The budget Gov. Larry Hogan proposed to the Maryland General Assembly on Friday bolsters funding for the University System of Maryland and grants raises to all state employees, even as his administration remains in a caustic back-and-forth with the union representing workers at this university.
Of the $46.6 billion in Hogan’s proposed budget, he allocated a record $1.45 billion to the University System of Maryland, representing a 4.2 percent increase from last year. The budget limits tuition growth to 2 percent, in line with previous years. Hogan also set aside funds for 3 percent raises for state employees.
While Hogan reached deals with the four other unions that represent public employees, his office and the American Federation of State, County and Municipal Employees Council 3 — which represents more than 28,000 state workers — failed to get negotiations up and running.
At a press conference Thursday, Hogan said AFSCME Council 3 “refused to even come to the table, choosing instead to simply play divisive political games at the expense of hard-working Maryland state employees.”
But three days earlier, the union’s president, Patrick Moran, said talks had failed because Hogan’s administration was unwilling to compromise, insisting that leaders limit their communications about negotiations with union members, the press and legislators.
Moran told The Diamondback on Saturday that Hogan had also refused to grant more than 3 percent salary increases, even though he said this amount did not keep up with inflation. Union leaders had wanted to see funding allocated for 5 percent raises along with additional increases each year. But Moran said Hogan had refused to bargain since day one.
“Even in an incredibly healthy fiscal [year], the state still chooses to shortchange the employees,” he said. “The fact of the matter is, since [Hogan] took office in 2015, he has shortchanged employees and subjected them to abuse on the job and poor resources.”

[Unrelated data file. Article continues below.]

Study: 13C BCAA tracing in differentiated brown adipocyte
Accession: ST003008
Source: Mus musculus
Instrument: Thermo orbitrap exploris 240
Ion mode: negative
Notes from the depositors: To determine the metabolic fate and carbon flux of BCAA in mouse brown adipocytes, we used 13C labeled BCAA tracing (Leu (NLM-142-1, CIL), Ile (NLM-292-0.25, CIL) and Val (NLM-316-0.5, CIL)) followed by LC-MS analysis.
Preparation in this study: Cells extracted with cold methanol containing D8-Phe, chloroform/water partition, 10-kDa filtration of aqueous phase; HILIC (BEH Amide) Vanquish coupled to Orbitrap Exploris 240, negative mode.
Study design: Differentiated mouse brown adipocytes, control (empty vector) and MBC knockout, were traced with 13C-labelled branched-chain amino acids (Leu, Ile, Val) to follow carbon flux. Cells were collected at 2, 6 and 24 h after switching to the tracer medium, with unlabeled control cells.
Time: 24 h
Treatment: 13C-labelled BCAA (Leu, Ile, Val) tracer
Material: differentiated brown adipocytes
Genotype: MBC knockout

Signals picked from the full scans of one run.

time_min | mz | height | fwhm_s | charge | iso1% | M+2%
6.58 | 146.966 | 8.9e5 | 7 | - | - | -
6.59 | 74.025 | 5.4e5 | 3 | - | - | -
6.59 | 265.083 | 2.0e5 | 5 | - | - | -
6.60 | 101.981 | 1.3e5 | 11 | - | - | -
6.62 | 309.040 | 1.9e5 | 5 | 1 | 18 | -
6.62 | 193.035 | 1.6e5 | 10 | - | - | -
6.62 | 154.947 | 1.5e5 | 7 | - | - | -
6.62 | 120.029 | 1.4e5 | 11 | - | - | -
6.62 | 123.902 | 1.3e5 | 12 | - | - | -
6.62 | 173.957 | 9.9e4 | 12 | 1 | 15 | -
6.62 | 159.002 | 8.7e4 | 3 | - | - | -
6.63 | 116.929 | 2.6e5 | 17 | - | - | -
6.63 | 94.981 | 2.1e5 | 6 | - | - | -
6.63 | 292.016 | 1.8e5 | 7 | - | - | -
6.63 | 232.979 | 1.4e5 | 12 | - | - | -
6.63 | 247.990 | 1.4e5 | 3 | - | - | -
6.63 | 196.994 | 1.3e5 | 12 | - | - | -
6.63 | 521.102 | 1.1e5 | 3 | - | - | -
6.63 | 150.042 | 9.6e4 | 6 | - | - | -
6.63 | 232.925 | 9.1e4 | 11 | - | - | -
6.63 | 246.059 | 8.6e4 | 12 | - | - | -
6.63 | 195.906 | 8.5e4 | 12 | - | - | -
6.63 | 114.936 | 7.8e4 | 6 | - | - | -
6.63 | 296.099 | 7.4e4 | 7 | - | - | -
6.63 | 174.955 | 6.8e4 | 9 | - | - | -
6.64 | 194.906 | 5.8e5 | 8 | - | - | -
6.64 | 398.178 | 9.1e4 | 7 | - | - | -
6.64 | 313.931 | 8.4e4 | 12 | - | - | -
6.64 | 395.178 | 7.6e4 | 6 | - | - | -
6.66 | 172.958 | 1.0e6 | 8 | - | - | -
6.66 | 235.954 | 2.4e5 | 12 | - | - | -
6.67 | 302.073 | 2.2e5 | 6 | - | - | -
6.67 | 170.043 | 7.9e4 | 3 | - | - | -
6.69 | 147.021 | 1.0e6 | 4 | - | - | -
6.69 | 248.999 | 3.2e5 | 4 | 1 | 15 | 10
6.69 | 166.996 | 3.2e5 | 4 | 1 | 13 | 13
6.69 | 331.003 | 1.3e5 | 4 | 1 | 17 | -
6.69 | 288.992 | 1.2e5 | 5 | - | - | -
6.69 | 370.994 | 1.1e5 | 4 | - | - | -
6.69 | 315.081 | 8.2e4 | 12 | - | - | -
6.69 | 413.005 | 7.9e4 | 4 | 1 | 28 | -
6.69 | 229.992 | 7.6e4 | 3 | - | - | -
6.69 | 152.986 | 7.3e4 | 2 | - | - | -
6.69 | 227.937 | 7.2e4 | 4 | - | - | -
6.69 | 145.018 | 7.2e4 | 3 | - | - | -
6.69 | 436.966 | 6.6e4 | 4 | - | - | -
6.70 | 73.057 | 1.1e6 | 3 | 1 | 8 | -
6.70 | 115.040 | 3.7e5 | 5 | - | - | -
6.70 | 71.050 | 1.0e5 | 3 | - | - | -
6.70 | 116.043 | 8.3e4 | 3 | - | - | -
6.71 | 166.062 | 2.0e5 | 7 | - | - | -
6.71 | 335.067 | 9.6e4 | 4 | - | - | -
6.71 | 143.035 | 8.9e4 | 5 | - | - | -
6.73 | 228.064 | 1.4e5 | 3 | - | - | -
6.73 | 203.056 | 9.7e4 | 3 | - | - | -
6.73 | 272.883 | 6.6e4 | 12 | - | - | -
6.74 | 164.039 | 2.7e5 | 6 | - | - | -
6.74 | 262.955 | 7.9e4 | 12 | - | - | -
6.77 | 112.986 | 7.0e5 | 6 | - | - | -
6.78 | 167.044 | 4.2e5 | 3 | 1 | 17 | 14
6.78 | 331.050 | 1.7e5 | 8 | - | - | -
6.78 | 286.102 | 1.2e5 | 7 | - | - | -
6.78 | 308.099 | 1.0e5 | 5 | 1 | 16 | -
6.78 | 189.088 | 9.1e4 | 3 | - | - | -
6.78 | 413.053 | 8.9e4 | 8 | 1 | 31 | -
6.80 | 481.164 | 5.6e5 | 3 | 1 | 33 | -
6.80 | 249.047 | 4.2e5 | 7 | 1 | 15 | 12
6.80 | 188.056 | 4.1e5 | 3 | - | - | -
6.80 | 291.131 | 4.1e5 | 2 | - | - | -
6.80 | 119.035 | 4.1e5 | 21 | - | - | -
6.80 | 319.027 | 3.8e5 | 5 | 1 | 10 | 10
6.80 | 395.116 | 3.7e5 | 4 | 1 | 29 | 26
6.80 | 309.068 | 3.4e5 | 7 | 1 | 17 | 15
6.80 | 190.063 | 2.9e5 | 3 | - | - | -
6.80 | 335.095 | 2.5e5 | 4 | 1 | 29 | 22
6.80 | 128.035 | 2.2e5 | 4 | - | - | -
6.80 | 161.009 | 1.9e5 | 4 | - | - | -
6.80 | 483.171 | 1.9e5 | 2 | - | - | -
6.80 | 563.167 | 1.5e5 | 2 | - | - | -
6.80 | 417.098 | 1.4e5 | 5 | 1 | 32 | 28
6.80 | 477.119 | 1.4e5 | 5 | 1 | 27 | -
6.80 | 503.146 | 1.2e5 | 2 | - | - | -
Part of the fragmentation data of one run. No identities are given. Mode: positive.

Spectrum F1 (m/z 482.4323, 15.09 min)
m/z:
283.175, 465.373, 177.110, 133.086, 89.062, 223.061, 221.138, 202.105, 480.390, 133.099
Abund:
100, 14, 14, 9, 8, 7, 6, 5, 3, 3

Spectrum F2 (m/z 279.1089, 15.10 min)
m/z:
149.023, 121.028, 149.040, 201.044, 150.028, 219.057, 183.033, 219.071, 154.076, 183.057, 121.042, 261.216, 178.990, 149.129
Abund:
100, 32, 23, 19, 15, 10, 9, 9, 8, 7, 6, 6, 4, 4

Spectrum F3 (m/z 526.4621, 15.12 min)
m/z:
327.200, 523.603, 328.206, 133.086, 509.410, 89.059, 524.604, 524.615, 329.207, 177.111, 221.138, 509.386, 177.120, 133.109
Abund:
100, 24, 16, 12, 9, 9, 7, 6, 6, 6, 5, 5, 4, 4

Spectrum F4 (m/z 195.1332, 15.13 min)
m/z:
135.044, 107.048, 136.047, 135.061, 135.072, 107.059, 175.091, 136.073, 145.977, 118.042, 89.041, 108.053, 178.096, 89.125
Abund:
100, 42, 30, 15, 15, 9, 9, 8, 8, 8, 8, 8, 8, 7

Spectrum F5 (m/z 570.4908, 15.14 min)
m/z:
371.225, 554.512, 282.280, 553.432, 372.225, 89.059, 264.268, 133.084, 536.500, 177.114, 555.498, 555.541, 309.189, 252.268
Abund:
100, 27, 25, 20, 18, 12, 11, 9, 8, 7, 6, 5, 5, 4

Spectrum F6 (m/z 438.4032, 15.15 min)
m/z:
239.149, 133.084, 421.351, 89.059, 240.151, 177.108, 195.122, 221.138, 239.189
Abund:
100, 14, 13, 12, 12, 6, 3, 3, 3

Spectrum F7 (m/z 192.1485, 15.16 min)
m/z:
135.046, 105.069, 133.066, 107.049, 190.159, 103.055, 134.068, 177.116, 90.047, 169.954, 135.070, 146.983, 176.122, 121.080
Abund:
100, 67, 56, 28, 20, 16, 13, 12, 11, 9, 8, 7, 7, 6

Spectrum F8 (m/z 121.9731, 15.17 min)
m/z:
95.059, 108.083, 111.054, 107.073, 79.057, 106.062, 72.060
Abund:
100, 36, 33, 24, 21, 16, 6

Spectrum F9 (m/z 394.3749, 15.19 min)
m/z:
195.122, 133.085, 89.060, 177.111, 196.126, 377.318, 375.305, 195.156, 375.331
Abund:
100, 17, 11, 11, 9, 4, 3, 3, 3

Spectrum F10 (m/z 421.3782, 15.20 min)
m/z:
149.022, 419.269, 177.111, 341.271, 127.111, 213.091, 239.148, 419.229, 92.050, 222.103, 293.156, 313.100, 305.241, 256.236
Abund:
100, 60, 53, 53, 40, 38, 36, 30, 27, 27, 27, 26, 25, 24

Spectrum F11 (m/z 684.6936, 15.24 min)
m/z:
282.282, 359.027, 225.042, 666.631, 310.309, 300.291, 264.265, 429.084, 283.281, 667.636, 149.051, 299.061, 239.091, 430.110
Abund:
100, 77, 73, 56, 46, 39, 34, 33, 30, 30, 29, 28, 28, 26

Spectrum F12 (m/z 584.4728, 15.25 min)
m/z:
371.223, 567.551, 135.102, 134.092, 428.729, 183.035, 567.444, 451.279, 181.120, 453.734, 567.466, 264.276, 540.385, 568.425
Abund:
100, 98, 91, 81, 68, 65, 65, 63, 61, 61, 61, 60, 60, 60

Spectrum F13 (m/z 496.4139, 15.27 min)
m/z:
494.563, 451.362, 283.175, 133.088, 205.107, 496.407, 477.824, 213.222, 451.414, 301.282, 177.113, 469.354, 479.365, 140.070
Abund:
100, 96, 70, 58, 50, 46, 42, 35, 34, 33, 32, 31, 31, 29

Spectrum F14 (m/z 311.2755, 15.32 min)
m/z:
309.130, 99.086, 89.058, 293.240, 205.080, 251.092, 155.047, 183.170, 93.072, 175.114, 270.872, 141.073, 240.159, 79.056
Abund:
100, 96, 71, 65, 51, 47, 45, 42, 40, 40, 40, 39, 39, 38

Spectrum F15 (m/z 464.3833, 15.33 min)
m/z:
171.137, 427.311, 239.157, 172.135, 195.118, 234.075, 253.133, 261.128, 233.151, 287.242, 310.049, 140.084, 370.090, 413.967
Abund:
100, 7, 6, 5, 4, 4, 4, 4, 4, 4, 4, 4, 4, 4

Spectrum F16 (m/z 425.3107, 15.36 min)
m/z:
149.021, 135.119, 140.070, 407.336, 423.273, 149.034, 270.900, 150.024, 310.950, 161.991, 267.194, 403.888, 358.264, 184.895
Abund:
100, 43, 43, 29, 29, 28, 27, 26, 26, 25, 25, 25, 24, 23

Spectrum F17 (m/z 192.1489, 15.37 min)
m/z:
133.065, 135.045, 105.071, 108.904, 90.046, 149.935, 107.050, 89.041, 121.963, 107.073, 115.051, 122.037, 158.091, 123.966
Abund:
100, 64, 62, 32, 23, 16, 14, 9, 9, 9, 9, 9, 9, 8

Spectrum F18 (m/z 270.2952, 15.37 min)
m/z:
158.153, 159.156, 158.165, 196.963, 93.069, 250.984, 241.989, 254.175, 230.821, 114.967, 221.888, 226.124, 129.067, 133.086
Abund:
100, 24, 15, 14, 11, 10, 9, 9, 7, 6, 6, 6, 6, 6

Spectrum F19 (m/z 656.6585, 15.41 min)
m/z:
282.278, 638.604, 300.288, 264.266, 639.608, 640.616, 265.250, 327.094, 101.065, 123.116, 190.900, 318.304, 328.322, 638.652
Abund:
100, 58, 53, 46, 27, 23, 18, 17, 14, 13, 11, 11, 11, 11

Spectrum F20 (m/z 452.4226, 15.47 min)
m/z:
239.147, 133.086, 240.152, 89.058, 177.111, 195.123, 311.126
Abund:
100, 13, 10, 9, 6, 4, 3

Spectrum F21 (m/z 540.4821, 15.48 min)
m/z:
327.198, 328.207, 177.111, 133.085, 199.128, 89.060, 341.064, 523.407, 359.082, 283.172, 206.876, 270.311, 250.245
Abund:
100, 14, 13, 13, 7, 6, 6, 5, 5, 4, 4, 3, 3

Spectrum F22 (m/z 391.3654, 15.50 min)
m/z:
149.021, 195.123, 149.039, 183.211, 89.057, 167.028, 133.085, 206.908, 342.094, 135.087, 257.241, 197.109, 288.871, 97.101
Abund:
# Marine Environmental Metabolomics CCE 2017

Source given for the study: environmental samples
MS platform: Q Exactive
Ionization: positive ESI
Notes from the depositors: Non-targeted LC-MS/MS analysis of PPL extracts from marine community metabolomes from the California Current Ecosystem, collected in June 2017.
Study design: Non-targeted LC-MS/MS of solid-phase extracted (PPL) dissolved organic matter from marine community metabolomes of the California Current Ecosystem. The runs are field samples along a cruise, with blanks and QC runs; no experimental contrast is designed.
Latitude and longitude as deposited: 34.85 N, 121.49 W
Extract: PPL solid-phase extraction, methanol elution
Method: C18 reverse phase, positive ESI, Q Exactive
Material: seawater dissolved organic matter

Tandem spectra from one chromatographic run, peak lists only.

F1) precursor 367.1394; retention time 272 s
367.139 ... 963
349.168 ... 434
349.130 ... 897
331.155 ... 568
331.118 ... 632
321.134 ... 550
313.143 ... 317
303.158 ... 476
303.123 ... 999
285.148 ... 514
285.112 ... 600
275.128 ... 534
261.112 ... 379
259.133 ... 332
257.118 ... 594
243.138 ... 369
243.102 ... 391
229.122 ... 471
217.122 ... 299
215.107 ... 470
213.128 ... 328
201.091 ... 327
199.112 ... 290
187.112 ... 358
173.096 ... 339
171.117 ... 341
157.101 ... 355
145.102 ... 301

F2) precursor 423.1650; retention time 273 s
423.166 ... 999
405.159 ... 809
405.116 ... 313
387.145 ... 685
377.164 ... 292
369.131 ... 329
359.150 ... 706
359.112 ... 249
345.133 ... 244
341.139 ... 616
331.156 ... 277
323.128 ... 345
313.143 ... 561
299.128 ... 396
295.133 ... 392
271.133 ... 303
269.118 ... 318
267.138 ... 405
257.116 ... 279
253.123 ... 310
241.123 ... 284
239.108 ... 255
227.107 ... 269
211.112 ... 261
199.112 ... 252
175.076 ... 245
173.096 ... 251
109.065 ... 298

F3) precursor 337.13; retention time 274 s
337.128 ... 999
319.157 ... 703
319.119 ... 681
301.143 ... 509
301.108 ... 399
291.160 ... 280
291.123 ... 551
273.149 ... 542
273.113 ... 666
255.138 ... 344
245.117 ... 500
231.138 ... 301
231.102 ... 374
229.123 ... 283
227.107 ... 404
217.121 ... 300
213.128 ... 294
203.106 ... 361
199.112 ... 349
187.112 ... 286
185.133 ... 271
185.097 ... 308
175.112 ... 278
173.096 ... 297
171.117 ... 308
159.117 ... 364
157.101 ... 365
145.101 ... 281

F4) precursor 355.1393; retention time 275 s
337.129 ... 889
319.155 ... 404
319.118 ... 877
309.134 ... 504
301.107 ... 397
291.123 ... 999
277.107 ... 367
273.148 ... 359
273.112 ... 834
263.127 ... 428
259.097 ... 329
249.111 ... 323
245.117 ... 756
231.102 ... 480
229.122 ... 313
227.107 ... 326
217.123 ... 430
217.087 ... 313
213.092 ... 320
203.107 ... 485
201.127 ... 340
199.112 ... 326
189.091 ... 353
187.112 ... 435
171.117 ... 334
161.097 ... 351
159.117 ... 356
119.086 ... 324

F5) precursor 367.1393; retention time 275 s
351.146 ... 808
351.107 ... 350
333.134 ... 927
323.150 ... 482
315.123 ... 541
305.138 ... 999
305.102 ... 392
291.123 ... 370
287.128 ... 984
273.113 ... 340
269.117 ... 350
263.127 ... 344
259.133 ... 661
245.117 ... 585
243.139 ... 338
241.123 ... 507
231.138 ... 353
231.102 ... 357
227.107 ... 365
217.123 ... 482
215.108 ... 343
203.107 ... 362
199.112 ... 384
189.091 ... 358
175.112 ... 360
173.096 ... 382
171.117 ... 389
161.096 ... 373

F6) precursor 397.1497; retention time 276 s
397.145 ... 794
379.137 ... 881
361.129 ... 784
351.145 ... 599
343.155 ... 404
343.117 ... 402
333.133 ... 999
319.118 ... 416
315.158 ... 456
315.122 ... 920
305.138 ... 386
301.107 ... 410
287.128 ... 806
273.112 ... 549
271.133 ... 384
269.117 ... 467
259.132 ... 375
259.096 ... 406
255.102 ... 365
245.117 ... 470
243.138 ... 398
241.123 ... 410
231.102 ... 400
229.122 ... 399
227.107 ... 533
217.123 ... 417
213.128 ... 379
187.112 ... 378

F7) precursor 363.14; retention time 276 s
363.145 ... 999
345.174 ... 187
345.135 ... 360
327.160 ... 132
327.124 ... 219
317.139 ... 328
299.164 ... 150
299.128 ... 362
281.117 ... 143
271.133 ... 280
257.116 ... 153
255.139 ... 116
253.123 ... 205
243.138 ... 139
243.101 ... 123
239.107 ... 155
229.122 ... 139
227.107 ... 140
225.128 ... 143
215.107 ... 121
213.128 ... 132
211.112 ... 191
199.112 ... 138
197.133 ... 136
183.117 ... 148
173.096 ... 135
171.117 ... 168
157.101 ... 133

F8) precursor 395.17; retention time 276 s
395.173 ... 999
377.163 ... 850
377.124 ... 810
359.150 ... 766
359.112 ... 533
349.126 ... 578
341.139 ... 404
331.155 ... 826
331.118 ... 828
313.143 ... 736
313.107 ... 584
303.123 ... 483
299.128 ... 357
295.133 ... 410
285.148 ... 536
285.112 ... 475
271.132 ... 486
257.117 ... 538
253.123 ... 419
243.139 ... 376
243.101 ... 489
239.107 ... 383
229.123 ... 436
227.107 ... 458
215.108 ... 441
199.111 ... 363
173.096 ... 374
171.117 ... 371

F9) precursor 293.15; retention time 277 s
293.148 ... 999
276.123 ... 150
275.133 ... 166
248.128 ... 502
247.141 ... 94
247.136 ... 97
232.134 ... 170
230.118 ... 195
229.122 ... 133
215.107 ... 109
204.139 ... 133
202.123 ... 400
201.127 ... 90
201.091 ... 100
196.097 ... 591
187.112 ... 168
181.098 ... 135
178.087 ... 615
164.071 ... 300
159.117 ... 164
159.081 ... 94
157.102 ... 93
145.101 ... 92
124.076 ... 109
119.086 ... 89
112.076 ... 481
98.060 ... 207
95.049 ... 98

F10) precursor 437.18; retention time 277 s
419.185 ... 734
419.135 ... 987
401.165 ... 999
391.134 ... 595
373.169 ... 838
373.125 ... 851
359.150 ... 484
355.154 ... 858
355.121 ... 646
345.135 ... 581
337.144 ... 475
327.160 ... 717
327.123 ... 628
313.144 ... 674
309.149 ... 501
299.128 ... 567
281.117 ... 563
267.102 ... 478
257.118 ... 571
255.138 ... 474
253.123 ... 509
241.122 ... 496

Over the past few months, both AFSCME and Hogan have filed unfair labor practice complaints with the State Labor Relations Board — the union in October, and the governor in December. As of Saturday, no hearing had been scheduled, Moran said.
The 3 percent raise Hogan proposed in his budget comes in the wake of a $504 million surplus from the 2018 fiscal year. Depending on leftover revenue, Hogan said state employees could get even more.
“I do not want to punish hardworking state workers because of the failures of these paid political operatives,” Hogan said.
This raise is in addition to the 2 percent cost of living adjustment Hogan approved for state workers last year, which took effect Jan. 1. At the time, Hogan also promised the employees half-percent merit increases and $500 bonuses on April 1, 2019 if the surplus from that fiscal year was at least $75 million.
But since the surplus well exceeded this amount, Moran said there’s no reason the government should not raise employee wages. In October and again earlier this month, workers from this university gathered in Annapolis with other AFSCME Council 3 union members to demand that more money from this surplus be set aside for wages and staffing increases.
“Governor Hogan doesn’t care,” Moran said. “He made that very clear.”
The 2 percent proposed tuition increase — which would apply to in-state students — is the same as the previous three fiscal years. For the fall 2018 semester, full-time in-state undergraduates at this university paid $4,325.50.
In a statement, University System of Maryland chancellor Robert Caret praised Hogan’s proposed budget for its limited tuition increase, which he said has allowed for many students in the system to graduate without debt. He also said the system “strongly supports” the proposed 3 percent raise for state employees.
“I want to thank Governor Hogan, the General Assembly and elected officials across Maryland for recognizing the importance of higher education in the information age and for their long-standing and steadfast financial support for our universities, students and innovators,” Caret said in the statement.